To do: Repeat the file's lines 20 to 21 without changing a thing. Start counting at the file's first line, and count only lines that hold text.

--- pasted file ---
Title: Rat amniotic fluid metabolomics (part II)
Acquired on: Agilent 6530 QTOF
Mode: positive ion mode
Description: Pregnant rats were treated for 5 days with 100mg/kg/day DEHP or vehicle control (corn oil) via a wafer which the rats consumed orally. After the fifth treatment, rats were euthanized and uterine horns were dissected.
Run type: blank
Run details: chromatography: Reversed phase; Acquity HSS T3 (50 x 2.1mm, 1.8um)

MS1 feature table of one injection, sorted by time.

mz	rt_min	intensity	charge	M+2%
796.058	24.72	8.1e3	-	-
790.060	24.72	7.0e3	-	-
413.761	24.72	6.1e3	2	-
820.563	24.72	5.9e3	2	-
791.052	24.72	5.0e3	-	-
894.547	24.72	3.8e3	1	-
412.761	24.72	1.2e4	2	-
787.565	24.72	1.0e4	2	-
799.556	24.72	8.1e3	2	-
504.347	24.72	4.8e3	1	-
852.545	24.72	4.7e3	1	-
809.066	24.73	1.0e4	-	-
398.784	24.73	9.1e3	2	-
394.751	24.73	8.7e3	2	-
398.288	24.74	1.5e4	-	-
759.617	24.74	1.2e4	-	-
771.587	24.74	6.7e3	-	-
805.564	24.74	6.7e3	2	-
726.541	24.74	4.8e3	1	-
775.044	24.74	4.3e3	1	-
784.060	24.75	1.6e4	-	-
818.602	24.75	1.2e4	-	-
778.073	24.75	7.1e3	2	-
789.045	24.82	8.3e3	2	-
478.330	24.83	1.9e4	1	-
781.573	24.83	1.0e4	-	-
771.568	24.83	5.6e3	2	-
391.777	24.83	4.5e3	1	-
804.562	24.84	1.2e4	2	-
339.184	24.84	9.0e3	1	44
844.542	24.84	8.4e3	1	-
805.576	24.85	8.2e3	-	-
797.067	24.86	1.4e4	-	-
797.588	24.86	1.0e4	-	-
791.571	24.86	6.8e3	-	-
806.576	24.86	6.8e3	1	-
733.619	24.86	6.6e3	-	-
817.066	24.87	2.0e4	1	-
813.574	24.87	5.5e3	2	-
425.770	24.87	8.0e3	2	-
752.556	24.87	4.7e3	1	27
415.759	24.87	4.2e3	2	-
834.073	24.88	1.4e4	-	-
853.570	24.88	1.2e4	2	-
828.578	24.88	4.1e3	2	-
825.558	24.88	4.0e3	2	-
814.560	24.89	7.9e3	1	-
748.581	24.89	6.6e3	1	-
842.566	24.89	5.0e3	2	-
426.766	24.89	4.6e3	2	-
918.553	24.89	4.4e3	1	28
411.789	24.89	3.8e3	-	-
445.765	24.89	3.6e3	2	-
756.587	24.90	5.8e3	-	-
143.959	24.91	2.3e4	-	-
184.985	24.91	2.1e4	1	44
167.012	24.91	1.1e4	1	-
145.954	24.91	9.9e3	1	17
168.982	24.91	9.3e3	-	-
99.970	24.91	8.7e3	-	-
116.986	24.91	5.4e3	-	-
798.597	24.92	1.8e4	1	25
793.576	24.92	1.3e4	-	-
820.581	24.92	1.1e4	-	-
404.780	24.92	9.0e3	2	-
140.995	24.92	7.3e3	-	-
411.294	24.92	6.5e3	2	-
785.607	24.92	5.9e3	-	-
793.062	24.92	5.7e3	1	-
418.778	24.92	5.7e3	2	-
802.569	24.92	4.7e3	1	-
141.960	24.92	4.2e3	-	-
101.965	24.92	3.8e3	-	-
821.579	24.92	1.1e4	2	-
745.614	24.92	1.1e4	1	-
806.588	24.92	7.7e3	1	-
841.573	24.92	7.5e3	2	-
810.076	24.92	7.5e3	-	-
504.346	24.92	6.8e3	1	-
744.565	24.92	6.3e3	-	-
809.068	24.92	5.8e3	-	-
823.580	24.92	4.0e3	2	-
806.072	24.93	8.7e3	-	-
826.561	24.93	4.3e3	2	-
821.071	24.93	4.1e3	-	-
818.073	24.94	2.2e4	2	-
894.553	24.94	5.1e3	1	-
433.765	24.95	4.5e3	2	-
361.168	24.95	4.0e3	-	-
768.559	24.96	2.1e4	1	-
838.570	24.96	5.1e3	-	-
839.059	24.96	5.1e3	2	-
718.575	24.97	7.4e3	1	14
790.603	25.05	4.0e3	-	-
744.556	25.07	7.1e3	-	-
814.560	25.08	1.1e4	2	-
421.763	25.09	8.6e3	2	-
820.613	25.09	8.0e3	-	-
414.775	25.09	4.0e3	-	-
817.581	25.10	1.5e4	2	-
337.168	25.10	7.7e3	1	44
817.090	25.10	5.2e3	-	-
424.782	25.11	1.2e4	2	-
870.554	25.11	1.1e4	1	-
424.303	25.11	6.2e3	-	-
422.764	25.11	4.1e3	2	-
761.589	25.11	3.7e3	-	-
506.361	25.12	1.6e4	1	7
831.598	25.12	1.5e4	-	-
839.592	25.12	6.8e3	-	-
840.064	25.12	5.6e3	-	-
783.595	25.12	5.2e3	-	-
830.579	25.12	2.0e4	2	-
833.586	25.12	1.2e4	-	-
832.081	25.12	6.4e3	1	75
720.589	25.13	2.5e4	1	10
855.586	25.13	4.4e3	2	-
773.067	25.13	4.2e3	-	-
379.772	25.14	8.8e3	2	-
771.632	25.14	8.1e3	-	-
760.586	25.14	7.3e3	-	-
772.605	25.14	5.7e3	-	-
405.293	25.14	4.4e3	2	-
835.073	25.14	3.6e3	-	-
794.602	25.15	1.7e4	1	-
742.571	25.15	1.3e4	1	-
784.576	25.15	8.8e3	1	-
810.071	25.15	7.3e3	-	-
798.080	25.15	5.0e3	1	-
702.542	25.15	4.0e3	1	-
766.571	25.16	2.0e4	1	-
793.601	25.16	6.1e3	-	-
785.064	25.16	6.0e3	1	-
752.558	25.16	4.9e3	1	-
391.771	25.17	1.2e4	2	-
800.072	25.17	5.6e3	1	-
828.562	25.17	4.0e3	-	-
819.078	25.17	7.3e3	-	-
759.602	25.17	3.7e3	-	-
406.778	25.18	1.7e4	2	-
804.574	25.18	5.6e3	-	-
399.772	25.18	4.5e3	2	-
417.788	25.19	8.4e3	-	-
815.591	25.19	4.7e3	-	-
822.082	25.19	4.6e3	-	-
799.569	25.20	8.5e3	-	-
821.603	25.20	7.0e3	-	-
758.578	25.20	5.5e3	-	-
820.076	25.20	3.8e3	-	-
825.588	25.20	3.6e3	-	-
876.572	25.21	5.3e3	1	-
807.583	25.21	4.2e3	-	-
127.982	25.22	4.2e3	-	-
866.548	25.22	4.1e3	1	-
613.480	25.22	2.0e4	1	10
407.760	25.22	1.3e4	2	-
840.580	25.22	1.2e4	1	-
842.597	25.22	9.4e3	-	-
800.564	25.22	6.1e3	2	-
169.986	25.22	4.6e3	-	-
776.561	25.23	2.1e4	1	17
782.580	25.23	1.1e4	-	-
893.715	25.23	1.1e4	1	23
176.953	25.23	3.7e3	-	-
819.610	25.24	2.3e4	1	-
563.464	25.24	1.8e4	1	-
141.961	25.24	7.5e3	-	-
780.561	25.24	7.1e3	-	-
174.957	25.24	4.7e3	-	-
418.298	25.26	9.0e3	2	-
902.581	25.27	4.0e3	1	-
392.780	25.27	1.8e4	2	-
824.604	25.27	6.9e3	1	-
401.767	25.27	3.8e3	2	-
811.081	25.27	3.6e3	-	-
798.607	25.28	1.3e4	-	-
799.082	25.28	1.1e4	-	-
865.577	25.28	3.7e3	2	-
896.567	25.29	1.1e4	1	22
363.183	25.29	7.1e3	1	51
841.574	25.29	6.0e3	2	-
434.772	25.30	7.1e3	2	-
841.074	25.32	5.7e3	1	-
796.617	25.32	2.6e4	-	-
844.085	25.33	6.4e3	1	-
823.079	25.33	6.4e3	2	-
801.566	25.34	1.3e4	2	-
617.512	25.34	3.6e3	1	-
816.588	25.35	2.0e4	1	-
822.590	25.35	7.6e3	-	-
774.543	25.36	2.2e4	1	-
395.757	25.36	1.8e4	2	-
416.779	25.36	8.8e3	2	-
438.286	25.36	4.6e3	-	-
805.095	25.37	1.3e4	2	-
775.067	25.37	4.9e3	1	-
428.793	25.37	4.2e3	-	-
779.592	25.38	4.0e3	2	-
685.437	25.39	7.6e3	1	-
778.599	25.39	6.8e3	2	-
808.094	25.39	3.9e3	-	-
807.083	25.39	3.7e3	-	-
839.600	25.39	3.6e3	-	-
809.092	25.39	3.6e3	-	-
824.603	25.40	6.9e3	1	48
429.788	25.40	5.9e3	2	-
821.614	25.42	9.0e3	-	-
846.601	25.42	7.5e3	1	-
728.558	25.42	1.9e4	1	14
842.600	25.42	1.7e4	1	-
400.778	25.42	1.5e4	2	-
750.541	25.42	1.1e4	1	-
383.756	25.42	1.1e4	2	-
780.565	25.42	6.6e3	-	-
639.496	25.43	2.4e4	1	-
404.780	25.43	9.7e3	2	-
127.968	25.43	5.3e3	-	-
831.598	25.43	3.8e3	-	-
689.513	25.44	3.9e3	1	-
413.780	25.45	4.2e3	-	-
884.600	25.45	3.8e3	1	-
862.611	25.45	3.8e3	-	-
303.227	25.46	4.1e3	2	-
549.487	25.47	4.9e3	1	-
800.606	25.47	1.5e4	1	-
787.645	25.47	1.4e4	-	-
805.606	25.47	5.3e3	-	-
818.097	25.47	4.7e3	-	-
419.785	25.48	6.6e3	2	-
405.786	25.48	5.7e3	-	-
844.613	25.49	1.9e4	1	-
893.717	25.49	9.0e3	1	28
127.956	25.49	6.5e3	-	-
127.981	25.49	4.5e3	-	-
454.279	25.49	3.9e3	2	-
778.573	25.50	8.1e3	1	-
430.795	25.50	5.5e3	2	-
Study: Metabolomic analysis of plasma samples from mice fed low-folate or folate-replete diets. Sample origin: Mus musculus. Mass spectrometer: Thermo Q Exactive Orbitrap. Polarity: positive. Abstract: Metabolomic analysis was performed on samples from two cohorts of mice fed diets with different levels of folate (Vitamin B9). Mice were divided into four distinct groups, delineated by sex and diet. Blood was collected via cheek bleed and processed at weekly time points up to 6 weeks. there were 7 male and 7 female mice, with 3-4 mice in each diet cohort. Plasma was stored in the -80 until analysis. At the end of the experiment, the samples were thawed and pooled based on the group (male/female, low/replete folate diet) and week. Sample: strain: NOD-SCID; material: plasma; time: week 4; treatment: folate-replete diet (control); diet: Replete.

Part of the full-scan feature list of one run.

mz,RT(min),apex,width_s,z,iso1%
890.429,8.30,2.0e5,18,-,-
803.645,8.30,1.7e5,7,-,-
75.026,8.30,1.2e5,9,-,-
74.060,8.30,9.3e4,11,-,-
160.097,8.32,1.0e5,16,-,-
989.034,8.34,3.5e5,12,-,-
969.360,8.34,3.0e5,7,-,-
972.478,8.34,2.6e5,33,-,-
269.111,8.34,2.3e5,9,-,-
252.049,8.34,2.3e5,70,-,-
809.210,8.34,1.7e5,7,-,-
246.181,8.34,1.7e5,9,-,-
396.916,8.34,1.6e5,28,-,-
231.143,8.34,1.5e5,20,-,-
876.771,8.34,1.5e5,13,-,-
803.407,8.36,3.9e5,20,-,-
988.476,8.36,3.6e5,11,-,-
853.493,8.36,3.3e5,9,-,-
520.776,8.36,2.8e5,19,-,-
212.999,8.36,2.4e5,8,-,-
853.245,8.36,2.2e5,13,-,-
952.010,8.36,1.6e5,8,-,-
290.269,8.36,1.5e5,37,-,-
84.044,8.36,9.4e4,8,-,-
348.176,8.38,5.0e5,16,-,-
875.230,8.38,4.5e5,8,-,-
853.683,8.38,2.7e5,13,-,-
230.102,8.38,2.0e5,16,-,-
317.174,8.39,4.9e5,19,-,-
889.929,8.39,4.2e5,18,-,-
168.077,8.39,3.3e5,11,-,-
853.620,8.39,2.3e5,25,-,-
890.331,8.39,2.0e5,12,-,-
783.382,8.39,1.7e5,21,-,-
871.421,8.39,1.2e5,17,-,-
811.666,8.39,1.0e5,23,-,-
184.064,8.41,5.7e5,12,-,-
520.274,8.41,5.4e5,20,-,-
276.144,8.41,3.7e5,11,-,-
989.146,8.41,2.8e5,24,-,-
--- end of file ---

809.066	24.73	1.0e4	-	-
398.784	24.73	9.1e3	2	-